Australian SKA Project Director's Update

Australian SKA Project Director's Update

June 2018
 

It has been a busy and productive three months in the Square Kilometre Array project and I am proud of our recent accomplishments. In exciting news, negotiations for the international treaty to establish the SKA Observatory are now complete and open for initialling. Italy, which led the multilateral negotiations, was the first country to initial the document. Australia’s Ambassador to Rome, Dr Greg French, initialled the SKA Convention text on behalf of Australia on the 11 June 2018, signalling Australia’s commitment to the SKA project. A signing ceremony is planned for September/October this year, and I am looking forward to celebrating that momentous occasion.

On 19 June, Spain became the SKA Organisation's eleventh member country after the Board of the SKA Organisation unanimously approved the Spanish Government's application. Spain has been participating in SKA-related activities since the early days of the SKA, and we look forward to working with them even more closely in the coming years as we move to construction and operation of the telescopes.

On this front, critical design reviews are moving along well, with first impressions from the Telescope Manager and Signal & Data Transport consortia recently published. The Telescope Manager critical design review has now been completed, with the Signal & Data Transport soon to finalise. These are the first two of nine critical design reviews and this shows great progress on this critical stage of the SKA project.

Congratulations to the SKA Africa team on their recent scientific paper, the first using South Africa’s MeerKAT telescope. MeerKat scientists successfully observed the behaviour of rare radio magnetars, with their findings published in The Astrophysical Journal in April. These magnetars are so rare, only four have been discovered to date. This is the first publication of an astronomical discovery using data from the new MeerKAT telescope.

Shared Sky opened its doors for the 8th time at the European Commission Headquarters in Brussels in April. European Commissioner Carlos Moedas formally opened the exhibition to over 80 guests, and was joined by Dr Catherine Cesarsky, Chair of SKA Board of Directors. This exhibition brings together indigenous and local artists from Australia and South Africa and was warmly received by attendees. Shared Sky is now travelling to Austria for the International Astronomical Union XXX General Assembly in August this year.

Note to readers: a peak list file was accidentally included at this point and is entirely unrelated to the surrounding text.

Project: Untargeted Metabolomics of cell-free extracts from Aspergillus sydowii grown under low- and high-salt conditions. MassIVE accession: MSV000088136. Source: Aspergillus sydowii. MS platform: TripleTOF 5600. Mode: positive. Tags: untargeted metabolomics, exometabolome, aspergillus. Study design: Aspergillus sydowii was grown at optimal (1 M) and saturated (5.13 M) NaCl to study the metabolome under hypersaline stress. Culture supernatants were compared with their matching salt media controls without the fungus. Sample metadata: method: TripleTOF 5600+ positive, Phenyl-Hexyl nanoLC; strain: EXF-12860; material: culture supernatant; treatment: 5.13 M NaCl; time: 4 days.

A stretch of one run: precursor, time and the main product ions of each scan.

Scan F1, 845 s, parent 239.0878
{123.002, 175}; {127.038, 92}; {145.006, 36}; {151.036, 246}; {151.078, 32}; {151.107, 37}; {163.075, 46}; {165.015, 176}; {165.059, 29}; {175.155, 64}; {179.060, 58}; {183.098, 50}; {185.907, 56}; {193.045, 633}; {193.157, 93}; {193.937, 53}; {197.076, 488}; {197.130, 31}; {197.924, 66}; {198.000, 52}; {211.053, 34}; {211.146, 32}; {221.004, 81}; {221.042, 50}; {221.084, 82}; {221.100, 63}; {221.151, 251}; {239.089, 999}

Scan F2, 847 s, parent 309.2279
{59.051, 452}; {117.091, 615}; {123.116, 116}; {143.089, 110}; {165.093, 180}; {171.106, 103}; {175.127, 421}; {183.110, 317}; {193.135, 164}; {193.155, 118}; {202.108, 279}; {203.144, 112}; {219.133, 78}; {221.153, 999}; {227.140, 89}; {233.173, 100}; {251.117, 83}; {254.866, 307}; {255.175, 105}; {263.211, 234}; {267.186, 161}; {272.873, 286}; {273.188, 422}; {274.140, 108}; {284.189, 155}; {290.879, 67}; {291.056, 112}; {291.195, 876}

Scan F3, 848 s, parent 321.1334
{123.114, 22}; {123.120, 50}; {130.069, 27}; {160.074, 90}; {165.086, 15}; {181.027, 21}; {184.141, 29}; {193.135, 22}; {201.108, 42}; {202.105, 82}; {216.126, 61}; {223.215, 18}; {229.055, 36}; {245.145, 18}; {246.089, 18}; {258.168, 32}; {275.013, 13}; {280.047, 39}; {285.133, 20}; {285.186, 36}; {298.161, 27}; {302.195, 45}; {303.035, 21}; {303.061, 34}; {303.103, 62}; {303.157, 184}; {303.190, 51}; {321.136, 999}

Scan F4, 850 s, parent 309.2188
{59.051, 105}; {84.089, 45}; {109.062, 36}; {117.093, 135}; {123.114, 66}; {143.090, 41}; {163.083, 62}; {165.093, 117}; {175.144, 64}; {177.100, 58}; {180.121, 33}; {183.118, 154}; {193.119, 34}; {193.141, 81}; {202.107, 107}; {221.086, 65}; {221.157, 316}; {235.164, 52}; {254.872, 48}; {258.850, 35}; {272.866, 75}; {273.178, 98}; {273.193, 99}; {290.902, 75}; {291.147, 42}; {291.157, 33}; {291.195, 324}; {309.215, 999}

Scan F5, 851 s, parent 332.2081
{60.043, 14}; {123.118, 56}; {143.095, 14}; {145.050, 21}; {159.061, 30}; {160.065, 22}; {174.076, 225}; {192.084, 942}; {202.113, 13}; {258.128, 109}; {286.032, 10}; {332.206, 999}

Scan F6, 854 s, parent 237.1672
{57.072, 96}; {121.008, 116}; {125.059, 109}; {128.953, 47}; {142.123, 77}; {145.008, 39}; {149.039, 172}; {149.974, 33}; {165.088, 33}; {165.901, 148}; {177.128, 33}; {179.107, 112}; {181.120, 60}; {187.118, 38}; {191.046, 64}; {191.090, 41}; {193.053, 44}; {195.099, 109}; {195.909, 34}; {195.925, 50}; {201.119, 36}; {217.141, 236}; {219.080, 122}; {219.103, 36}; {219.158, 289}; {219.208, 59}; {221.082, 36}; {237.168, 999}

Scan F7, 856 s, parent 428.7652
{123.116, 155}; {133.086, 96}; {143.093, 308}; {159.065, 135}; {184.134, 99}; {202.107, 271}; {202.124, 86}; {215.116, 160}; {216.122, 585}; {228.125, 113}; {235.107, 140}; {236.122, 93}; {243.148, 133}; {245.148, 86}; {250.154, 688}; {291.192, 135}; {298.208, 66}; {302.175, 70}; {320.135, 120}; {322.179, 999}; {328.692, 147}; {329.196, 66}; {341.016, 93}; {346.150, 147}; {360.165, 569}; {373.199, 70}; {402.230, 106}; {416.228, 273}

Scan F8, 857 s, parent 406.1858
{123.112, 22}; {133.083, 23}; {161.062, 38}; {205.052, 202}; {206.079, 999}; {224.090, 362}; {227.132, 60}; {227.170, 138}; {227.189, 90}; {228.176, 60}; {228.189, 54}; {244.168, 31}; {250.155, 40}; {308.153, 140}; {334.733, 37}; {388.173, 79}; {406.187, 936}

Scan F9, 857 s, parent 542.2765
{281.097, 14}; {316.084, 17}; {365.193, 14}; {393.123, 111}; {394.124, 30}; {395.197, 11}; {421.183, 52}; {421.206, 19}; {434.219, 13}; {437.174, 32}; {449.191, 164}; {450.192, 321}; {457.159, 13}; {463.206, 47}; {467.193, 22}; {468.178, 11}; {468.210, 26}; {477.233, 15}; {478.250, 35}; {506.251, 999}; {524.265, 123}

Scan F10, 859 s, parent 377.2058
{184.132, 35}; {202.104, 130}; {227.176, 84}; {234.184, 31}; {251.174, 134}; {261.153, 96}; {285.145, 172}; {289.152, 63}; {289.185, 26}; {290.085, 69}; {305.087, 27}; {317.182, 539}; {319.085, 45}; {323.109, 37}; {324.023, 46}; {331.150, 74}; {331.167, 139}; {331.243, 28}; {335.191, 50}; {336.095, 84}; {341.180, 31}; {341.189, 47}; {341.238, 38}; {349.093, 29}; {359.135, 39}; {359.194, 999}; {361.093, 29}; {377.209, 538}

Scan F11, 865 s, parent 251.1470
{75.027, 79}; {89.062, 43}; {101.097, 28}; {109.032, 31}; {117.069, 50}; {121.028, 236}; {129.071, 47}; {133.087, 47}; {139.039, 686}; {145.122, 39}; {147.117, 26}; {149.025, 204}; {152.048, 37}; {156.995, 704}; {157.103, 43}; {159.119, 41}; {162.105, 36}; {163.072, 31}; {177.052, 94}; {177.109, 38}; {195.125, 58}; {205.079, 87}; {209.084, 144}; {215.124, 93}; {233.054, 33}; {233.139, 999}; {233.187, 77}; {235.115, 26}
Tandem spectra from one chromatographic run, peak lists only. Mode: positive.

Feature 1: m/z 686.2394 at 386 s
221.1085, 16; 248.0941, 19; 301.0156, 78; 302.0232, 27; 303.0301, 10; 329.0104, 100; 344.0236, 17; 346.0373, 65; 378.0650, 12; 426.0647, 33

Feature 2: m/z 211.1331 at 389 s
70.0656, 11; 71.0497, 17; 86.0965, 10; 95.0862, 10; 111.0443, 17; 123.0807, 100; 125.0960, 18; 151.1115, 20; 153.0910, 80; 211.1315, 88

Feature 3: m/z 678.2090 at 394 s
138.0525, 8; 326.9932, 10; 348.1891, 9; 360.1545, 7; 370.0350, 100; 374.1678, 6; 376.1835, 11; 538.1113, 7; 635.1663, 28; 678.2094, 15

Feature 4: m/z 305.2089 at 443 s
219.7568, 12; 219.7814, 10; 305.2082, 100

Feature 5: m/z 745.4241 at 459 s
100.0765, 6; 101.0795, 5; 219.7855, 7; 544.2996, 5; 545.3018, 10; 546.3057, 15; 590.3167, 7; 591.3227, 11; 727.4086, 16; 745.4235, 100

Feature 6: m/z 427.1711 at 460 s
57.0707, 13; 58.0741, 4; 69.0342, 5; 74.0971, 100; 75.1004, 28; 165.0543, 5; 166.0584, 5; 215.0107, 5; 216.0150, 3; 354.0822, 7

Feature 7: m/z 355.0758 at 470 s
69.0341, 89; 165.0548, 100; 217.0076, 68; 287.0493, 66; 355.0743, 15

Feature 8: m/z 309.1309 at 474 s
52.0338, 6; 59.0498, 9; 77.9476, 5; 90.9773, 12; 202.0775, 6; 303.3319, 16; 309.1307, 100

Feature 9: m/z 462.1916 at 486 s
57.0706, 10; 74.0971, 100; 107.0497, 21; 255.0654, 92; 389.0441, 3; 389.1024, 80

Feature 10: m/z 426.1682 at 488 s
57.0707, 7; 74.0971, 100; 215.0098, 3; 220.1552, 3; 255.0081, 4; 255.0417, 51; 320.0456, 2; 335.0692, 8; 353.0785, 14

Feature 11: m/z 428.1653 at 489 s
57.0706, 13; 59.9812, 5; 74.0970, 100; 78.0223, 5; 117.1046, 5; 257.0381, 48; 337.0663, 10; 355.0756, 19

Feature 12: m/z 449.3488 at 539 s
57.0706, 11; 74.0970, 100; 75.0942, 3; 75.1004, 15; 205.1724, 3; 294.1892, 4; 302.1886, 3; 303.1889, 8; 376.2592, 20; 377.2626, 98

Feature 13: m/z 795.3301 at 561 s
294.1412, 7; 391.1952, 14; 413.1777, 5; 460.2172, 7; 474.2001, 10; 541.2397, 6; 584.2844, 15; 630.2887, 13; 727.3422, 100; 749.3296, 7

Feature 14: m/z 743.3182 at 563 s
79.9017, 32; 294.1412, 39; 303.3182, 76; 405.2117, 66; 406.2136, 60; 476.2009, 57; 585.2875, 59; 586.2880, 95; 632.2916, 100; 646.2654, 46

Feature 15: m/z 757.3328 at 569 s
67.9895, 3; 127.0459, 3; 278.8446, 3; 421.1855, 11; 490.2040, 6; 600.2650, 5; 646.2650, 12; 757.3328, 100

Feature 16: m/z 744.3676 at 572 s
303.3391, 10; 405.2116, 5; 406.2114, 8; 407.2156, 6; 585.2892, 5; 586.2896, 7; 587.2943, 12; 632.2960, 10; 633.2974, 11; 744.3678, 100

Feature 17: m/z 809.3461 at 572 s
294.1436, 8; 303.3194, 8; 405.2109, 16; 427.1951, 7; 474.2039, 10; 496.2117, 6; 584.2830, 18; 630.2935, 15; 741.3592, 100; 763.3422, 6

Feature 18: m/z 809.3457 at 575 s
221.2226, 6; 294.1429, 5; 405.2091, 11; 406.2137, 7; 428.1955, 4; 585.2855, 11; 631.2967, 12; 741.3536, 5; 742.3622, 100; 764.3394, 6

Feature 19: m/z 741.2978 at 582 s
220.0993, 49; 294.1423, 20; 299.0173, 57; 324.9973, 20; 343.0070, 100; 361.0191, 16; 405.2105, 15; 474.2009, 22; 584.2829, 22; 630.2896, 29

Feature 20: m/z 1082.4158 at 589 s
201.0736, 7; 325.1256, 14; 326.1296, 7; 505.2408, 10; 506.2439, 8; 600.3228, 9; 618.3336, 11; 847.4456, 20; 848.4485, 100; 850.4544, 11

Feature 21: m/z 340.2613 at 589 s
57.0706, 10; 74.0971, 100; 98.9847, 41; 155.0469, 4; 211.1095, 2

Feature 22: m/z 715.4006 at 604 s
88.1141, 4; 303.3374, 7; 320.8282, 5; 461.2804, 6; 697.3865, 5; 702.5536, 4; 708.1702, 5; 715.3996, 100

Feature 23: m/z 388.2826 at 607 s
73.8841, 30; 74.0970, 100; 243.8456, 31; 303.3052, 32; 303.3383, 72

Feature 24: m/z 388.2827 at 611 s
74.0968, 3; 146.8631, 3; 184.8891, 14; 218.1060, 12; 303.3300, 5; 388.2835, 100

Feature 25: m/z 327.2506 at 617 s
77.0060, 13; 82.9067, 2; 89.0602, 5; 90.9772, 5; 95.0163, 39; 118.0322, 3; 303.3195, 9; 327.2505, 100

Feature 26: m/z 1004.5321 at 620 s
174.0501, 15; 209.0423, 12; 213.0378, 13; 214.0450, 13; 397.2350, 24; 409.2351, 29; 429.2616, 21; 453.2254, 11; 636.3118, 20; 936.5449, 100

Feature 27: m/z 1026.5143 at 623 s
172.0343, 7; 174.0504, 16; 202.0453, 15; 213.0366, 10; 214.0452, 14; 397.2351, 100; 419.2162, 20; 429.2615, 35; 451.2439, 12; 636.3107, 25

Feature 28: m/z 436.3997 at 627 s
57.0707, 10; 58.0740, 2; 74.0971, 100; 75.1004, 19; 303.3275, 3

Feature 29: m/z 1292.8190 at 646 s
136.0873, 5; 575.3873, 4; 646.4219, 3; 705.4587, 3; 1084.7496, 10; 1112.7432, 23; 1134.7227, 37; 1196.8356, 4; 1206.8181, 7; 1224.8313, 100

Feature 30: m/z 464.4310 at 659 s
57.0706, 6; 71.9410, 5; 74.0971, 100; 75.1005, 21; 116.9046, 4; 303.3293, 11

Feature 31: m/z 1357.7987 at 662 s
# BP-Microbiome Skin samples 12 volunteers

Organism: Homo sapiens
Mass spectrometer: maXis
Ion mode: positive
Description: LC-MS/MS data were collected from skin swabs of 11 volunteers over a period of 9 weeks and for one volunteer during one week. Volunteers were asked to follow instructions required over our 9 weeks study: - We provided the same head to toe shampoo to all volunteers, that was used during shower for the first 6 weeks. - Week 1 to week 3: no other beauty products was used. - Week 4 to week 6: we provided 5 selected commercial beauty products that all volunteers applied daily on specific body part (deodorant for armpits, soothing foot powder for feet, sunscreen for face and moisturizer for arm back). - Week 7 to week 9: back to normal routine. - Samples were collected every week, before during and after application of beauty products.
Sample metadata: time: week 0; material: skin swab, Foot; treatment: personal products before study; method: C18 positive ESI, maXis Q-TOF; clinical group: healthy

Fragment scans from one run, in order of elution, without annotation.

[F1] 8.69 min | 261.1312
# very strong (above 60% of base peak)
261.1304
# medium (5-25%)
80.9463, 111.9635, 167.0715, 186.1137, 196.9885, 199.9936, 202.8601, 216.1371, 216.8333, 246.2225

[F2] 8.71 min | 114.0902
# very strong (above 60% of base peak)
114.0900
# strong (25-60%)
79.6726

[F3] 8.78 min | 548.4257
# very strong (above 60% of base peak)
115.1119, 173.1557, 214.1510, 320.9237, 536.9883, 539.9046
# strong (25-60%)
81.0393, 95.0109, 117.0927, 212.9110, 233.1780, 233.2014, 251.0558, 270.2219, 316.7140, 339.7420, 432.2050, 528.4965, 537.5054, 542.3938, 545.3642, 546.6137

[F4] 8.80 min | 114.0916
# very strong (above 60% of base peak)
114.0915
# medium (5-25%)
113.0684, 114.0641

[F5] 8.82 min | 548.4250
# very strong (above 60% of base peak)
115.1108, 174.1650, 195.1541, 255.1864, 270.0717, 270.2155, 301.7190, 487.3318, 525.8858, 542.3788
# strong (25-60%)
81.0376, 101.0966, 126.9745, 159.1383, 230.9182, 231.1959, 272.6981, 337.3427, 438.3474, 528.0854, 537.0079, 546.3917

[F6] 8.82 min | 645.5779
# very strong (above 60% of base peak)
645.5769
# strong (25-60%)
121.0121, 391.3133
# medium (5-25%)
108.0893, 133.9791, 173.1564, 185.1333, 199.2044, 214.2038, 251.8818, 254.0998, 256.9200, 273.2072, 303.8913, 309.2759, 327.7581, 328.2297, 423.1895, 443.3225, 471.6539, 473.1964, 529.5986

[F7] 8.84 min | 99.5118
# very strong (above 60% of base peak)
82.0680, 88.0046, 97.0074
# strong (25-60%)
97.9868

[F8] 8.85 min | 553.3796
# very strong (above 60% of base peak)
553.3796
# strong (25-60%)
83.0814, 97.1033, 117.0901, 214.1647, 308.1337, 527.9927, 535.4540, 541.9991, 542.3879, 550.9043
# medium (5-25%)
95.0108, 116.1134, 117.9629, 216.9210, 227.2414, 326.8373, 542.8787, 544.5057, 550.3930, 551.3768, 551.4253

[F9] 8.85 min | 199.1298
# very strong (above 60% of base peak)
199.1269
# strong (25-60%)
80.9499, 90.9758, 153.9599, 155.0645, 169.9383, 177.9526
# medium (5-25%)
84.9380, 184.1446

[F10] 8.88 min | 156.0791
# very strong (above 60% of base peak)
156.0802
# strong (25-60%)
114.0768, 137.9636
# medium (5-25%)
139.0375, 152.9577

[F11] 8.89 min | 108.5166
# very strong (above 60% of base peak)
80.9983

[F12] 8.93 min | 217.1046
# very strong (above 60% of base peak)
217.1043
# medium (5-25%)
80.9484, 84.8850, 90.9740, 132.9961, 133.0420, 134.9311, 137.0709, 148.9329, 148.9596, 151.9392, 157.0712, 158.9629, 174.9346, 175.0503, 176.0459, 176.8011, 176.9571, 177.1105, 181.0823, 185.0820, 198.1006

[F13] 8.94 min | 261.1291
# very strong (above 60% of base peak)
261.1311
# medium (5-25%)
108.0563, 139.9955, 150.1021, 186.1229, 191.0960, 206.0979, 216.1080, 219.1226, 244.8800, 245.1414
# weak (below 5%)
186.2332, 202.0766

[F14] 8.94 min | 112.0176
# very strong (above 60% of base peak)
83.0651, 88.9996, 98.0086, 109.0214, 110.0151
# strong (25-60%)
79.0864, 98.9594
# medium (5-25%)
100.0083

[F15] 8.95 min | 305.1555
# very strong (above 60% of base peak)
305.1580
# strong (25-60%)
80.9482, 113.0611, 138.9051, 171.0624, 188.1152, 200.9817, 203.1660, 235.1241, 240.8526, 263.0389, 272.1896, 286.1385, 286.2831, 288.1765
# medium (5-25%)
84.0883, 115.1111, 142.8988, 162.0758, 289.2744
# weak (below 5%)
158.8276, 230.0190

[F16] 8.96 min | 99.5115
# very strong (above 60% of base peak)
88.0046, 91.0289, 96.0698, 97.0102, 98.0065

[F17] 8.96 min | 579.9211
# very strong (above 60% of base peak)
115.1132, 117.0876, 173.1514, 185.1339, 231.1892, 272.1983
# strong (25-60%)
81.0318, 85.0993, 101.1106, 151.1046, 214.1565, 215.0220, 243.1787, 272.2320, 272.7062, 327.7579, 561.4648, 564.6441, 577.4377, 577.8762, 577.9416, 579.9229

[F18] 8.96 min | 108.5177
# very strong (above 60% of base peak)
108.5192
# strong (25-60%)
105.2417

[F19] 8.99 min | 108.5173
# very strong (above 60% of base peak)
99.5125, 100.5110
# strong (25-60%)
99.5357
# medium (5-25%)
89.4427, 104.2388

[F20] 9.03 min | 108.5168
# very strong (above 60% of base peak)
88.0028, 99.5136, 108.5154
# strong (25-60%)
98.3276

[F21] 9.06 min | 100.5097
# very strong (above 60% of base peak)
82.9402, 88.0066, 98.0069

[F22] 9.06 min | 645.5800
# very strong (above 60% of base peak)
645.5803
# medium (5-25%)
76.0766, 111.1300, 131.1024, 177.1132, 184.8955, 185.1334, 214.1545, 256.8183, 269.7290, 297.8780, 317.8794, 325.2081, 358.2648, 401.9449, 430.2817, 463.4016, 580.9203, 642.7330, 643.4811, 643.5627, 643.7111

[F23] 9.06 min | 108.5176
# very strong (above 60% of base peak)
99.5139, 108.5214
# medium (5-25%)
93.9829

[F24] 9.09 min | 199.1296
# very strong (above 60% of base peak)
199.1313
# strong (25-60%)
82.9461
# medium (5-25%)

The 11th General Meeting of SKA Members in Gothenburg, Sweden, was held on 10 April 2018. Members were updated on the progress towards establishing the SKA Observatory as an Inter-Governmental Organisation. The 26th meeting of the SKA Board of Directors also met in Gothenburg, Sweden, on 11-12 April 2018. Technical discussions focussed on the construction and operations costing, project risk, early production arrays and the operations model review. The next SKA Board meeting will be in Cape Town, South Africa, 11-12 July 2018.

In good news, Phase Two of the Murchison Widefield Array (MWA) was launched in April by Senator Michaelia Cash, MWA Director Prof Melanie Johnston-Hollitt, Parliamentary Secretary Chris Tallentire MLA (West Australian Parliament) and Vice Chancellor Prof Deborah Terry (Curtin University). This major expansion included the addition of 2,048 antennas at the CSIRO Murchison Radio-astronomy Observatory, greatly increasing its research capacity. The telescope is now ten times more powerful than Phase One, and is a big step towards the Square Kilometre Array. The MWA is a collaboration of 21 partner academic institutions from Australia, the United States, Japan, New Zealand, China and Canada.

Also in April, the Australian Government committed $70 million to the Pawsey Supercomputing Centre in Perth Australia. Pawsey plays an integral role in the collection and analysis of data generated at ASKAP, MWA and the future SKA. It is great to see continued investment in the next generation of supercomputers in Australia.

Finally, a big congratulations to the Aperture Array Verification System (AAVS1) team on their completion of the first SKA Low prototype station. With a full station of 256 low-frequency antennas deployed, this marks a crucial engineering milestone in the SKA project. The AAVS1 is a global effort involving 500 engineers and scientists from 20 countries. It is currently being connected to the Murchison Widefield Array for further testing and characterisation. The consortium is now also entering its critical design review process for SKA Low, with the review to commence later this year.

I look forward to the next three months ahead in the SKA project.

Kind regards
David Luchetti, Australian SKA Project Director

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